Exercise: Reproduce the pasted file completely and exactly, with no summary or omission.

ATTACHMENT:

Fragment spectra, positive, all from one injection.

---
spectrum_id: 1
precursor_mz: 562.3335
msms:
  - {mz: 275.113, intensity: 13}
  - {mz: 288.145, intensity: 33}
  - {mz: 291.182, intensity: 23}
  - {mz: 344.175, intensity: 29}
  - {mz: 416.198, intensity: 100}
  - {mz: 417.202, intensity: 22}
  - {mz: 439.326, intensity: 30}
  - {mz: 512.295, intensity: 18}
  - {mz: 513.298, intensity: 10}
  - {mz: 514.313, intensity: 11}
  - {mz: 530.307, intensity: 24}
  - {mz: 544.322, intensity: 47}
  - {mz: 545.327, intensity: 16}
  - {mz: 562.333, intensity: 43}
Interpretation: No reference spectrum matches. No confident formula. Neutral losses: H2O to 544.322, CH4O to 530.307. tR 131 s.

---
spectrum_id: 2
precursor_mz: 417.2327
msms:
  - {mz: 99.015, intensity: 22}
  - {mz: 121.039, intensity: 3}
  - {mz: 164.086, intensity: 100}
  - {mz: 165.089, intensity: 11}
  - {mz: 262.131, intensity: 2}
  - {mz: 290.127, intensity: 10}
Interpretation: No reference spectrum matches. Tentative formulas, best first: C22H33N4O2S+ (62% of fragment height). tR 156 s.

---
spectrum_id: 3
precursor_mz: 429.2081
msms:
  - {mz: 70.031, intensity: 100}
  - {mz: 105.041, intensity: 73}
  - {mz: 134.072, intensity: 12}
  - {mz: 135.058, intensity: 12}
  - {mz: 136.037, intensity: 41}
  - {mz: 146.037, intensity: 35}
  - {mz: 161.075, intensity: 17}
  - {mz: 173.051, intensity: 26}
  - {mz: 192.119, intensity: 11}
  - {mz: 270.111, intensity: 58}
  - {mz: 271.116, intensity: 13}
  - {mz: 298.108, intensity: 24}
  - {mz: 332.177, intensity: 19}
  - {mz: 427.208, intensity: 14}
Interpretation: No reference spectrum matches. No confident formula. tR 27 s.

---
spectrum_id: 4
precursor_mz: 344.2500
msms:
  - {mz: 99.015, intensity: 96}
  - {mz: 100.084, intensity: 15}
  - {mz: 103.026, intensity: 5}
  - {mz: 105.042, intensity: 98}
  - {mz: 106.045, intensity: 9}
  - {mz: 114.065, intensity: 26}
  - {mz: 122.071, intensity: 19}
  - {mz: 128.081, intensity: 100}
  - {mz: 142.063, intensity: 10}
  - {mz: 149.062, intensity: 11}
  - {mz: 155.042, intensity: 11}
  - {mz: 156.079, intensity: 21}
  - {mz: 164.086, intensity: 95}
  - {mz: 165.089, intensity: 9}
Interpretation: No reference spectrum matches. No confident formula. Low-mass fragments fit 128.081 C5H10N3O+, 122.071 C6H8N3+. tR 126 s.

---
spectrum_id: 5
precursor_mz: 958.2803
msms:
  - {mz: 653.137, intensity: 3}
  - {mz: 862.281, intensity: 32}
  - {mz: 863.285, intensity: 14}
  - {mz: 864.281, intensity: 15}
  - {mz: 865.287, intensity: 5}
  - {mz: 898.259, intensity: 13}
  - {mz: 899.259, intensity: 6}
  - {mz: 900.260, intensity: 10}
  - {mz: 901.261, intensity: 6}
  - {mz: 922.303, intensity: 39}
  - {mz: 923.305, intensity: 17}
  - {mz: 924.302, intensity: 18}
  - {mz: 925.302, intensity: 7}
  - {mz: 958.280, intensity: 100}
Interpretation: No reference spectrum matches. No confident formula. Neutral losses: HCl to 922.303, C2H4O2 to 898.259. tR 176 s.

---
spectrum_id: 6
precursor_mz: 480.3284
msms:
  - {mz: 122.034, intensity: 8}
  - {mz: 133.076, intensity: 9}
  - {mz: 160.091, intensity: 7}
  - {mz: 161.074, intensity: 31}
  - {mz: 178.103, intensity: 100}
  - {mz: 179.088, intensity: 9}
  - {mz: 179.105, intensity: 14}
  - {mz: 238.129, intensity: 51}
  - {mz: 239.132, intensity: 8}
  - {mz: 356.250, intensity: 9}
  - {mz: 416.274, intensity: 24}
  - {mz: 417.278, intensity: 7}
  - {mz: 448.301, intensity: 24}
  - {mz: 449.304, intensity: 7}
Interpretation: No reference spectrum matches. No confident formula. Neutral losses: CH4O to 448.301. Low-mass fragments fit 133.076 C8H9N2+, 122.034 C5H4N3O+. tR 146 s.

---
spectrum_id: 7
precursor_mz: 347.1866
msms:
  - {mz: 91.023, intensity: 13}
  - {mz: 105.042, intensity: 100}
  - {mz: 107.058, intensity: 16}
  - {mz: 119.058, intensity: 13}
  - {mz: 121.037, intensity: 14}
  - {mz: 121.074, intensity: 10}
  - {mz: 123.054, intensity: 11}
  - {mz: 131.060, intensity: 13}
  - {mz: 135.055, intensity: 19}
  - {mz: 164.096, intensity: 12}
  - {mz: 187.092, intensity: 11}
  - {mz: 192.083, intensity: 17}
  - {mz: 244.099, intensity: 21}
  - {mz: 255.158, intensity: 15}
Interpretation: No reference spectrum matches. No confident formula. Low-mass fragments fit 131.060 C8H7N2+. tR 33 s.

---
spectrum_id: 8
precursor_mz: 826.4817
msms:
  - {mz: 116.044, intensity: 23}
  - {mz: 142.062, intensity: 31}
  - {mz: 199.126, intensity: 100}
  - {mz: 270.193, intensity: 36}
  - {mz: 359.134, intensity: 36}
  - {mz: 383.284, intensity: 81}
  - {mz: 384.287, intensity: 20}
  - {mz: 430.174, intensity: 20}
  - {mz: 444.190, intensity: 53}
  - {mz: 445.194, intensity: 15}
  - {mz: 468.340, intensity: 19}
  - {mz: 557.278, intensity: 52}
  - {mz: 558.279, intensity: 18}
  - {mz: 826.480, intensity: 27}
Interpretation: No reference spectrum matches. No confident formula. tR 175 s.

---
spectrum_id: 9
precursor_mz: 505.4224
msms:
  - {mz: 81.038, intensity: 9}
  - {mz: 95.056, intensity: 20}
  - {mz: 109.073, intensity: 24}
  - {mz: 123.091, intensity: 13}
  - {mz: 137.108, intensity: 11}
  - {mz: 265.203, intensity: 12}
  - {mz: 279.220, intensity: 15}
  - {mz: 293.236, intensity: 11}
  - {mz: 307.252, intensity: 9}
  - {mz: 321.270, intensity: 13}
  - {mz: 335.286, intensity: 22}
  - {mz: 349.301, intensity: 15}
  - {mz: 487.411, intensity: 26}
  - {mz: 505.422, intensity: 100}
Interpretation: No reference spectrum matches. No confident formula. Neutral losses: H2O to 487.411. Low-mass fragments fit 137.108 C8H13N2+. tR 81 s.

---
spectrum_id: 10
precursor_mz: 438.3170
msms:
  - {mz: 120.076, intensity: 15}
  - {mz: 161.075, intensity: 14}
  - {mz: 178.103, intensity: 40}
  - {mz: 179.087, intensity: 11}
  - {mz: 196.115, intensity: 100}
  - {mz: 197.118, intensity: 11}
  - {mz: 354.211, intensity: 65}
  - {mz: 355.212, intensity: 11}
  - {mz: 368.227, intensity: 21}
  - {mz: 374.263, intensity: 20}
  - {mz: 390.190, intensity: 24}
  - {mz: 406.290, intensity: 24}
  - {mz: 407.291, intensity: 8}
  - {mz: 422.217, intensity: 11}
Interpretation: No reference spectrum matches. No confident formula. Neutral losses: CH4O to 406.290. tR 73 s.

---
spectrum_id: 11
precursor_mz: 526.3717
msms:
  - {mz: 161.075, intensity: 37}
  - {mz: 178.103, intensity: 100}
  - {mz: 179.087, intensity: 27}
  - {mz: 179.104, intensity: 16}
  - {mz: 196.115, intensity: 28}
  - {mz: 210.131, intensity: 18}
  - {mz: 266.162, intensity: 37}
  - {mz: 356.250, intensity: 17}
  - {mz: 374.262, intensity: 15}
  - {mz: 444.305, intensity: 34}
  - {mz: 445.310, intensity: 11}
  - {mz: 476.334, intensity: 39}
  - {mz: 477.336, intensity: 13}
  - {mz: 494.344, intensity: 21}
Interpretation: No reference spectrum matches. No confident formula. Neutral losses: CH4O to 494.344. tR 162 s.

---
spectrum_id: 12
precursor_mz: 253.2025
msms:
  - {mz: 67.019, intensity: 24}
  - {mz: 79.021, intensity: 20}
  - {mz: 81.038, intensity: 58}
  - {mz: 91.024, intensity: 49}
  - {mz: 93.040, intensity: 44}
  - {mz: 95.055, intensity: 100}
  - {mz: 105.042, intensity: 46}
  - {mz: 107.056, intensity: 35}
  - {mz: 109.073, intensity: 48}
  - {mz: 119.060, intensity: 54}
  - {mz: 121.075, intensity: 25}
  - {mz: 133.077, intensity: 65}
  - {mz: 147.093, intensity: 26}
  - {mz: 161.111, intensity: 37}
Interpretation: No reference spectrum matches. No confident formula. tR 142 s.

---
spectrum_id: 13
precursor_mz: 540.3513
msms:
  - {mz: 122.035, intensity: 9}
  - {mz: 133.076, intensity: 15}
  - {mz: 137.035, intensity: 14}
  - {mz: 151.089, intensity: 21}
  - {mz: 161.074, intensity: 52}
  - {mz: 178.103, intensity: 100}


Fragment spectra, positive, all from one injection.

---
spectrum_id: 1
precursor_mz: 562.3335
msms:
  - {mz: 275.113, intensity: 13}
  - {mz: 288.145, intensity: 33}
  - {mz: 291.182, intensity: 23}
  - {mz: 344.175, intensity: 29}
  - {mz: 416.198, intensity: 100}
  - {mz: 417.202, intensity: 22}
  - {mz: 439.326, intensity: 30}
  - {mz: 512.295, intensity: 18}
  - {mz: 513.298, intensity: 10}
  - {mz: 514.313, intensity: 11}
  - {mz: 530.307, intensity: 24}
  - {mz: 544.322, intensity: 47}
  - {mz: 545.327, intensity: 16}
  - {mz: 562.333, intensity: 43}
Interpretation: No reference spectrum matches. No confident formula. Neutral losses: H2O to 544.322, CH4O to 530.307. tR 131 s.

---
spectrum_id: 2
precursor_mz: 417.2327
msms:
  - {mz: 99.015, intensity: 22}
  - {mz: 121.039, intensity: 3}
  - {mz: 164.086, intensity: 100}
  - {mz: 165.089, intensity: 11}
  - {mz: 262.131, intensity: 2}
  - {mz: 290.127, intensity: 10}
Interpretation: No reference spectrum matches. Tentative formulas, best first: C22H33N4O2S+ (62% of fragment height). tR 156 s.

---
spectrum_id: 3
precursor_mz: 429.2081
msms:
  - {mz: 70.031, intensity: 100}
  - {mz: 105.041, intensity: 73}
  - {mz: 134.072, intensity: 12}
  - {mz: 135.058, intensity: 12}
  - {mz: 136.037, intensity: 41}
  - {mz: 146.037, intensity: 35}
  - {mz: 161.075, intensity: 17}
  - {mz: 173.051, intensity: 26}
  - {mz: 192.119, intensity: 11}
  - {mz: 270.111, intensity: 58}
  - {mz: 271.116, intensity: 13}
  - {mz: 298.108, intensity: 24}
  - {mz: 332.177, intensity: 19}
  - {mz: 427.208, intensity: 14}
Interpretation: No reference spectrum matches. No confident formula. tR 27 s.

---
spectrum_id: 4
precursor_mz: 344.2500
msms:
  - {mz: 99.015, intensity: 96}
  - {mz: 100.084, intensity: 15}
  - {mz: 103.026, intensity: 5}
  - {mz: 105.042, intensity: 98}
  - {mz: 106.045, intensity: 9}
  - {mz: 114.065, intensity: 26}
  - {mz: 122.071, intensity: 19}
  - {mz: 128.081, intensity: 100}
  - {mz: 142.063, intensity: 10}
  - {mz: 149.062, intensity: 11}
  - {mz: 155.042, intensity: 11}
  - {mz: 156.079, intensity: 21}
  - {mz: 164.086, intensity: 95}
  - {mz: 165.089, intensity: 9}
Interpretation: No reference spectrum matches. No confident formula. Low-mass fragments fit 128.081 C5H10N3O+, 122.071 C6H8N3+. tR 126 s.

---
spectrum_id: 5
precursor_mz: 958.2803
msms:
  - {mz: 653.137, intensity: 3}
  - {mz: 862.281, intensity: 32}
  - {mz: 863.285, intensity: 14}
  - {mz: 864.281, intensity: 15}
  - {mz: 865.287, intensity: 5}
  - {mz: 898.259, intensity: 13}
  - {mz: 899.259, intensity: 6}
  - {mz: 900.260, intensity: 10}
  - {mz: 901.261, intensity: 6}
  - {mz: 922.303, intensity: 39}
  - {mz: 923.305, intensity: 17}
  - {mz: 924.302, intensity: 18}
  - {mz: 925.302, intensity: 7}
  - {mz: 958.280, intensity: 100}
Interpretation: No reference spectrum matches. No confident formula. Neutral losses: HCl to 922.303, C2H4O2 to 898.259. tR 176 s.

---
spectrum_id: 6
precursor_mz: 480.3284
msms:
  - {mz: 122.034, intensity: 8}
  - {mz: 133.076, intensity: 9}
  - {mz: 160.091, intensity: 7}
  - {mz: 161.074, intensity: 31}
  - {mz: 178.103, intensity: 100}
  - {mz: 179.088, intensity: 9}
  - {mz: 179.105, intensity: 14}
  - {mz: 238.129, intensity: 51}
  - {mz: 239.132, intensity: 8}
  - {mz: 356.250, intensity: 9}
  - {mz: 416.274, intensity: 24}
  - {mz: 417.278, intensity: 7}
  - {mz: 448.301, intensity: 24}
  - {mz: 449.304, intensity: 7}
Interpretation: No reference spectrum matches. No confident formula. Neutral losses: CH4O to 448.301. Low-mass fragments fit 133.076 C8H9N2+, 122.034 C5H4N3O+. tR 146 s.

---
spectrum_id: 7
precursor_mz: 347.1866
msms:
  - {mz: 91.023, intensity: 13}
  - {mz: 105.042, intensity: 100}
  - {mz: 107.058, intensity: 16}
  - {mz: 119.058, intensity: 13}
  - {mz: 121.037, intensity: 14}
  - {mz: 121.074, intensity: 10}
  - {mz: 123.054, intensity: 11}
  - {mz: 131.060, intensity: 13}
  - {mz: 135.055, intensity: 19}
  - {mz: 164.096, intensity: 12}
  - {mz: 187.092, intensity: 11}
  - {mz: 192.083, intensity: 17}
  - {mz: 244.099, intensity: 21}
  - {mz: 255.158, intensity: 15}
Interpretation: No reference spectrum matches. No confident formula. Low-mass fragments fit 131.060 C8H7N2+. tR 33 s.

---
spectrum_id: 8
precursor_mz: 826.4817
msms:
  - {mz: 116.044, intensity: 23}
  - {mz: 142.062, intensity: 31}
  - {mz: 199.126, intensity: 100}
  - {mz: 270.193, intensity: 36}
  - {mz: 359.134, intensity: 36}
  - {mz: 383.284, intensity: 81}
  - {mz: 384.287, intensity: 20}
  - {mz: 430.174, intensity: 20}
  - {mz: 444.190, intensity: 53}
  - {mz: 445.194, intensity: 15}
  - {mz: 468.340, intensity: 19}
  - {mz: 557.278, intensity: 52}
  - {mz: 558.279, intensity: 18}
  - {mz: 826.480, intensity: 27}
Interpretation: No reference spectrum matches. No confident formula. tR 175 s.

---
spectrum_id: 9
precursor_mz: 505.4224
msms:
  - {mz: 81.038, intensity: 9}
  - {mz: 95.056, intensity: 20}
  - {mz: 109.073, intensity: 24}
  - {mz: 123.091, intensity: 13}
  - {mz: 137.108, intensity: 11}
  - {mz: 265.203, intensity: 12}
  - {mz: 279.220, intensity: 15}
  - {mz: 293.236, intensity: 11}
  - {mz: 307.252, intensity: 9}
  - {mz: 321.270, intensity: 13}
  - {mz: 335.286, intensity: 22}
  - {mz: 349.301, intensity: 15}
  - {mz: 487.411, intensity: 26}
  - {mz: 505.422, intensity: 100}
Interpretation: No reference spectrum matches. No confident formula. Neutral losses: H2O to 487.411. Low-mass fragments fit 137.108 C8H13N2+. tR 81 s.

---
spectrum_id: 10
precursor_mz: 438.3170
msms:
  - {mz: 120.076, intensity: 15}
  - {mz: 161.075, intensity: 14}
  - {mz: 178.103, intensity: 40}
  - {mz: 179.087, intensity: 11}
  - {mz: 196.115, intensity: 100}
  - {mz: 197.118, intensity: 11}
  - {mz: 354.211, intensity: 65}
  - {mz: 355.212, intensity: 11}
  - {mz: 368.227, intensity: 21}
  - {mz: 374.263, intensity: 20}
  - {mz: 390.190, intensity: 24}
  - {mz: 406.290, intensity: 24}
  - {mz: 407.291, intensity: 8}
  - {mz: 422.217, intensity: 11}
Interpretation: No reference spectrum matches. No confident formula. Neutral losses: CH4O to 406.290. tR 73 s.

---
spectrum_id: 11
precursor_mz: 526.3717
msms:
  - {mz: 161.075, intensity: 37}
  - {mz: 178.103, intensity: 100}
  - {mz: 179.087, intensity: 27}
  - {mz: 179.104, intensity: 16}
  - {mz: 196.115, intensity: 28}
  - {mz: 210.131, intensity: 18}
  - {mz: 266.162, intensity: 37}
  - {mz: 356.250, intensity: 17}
  - {mz: 374.262, intensity: 15}
  - {mz: 444.305, intensity: 34}
  - {mz: 445.310, intensity: 11}
  - {mz: 476.334, intensity: 39}
  - {mz: 477.336, intensity: 13}
  - {mz: 494.344, intensity: 21}
Interpretation: No reference spectrum matches. No confident formula. Neutral losses: CH4O to 494.344. tR 162 s.

---
spectrum_id: 12
precursor_mz: 253.2025
msms:
  - {mz: 67.019, intensity: 24}
  - {mz: 79.021, intensity: 20}
  - {mz: 81.038, intensity: 58}
  - {mz: 91.024, intensity: 49}
  - {mz: 93.040, intensity: 44}
  - {mz: 95.055, intensity: 100}
  - {mz: 105.042, intensity: 46}
  - {mz: 107.056, intensity: 35}
  - {mz: 109.073, intensity: 48}
  - {mz: 119.060, intensity: 54}
  - {mz: 121.075, intensity: 25}
  - {mz: 133.077, intensity: 65}
  - {mz: 147.093, intensity: 26}
  - {mz: 161.111, intensity: 37}
Interpretation: No reference spectrum matches. No confident formula. tR 142 s.

---
spectrum_id: 13
precursor_mz: 540.3513
msms:
  - {mz: 122.035, intensity: 9}
  - {mz: 133.076, intensity: 15}
  - {mz: 137.035, intensity: 14}
  - {mz: 151.089, intensity: 21}
  - {mz: 161.074, intensity: 52}
  - {mz: 178.103, intensity: 100}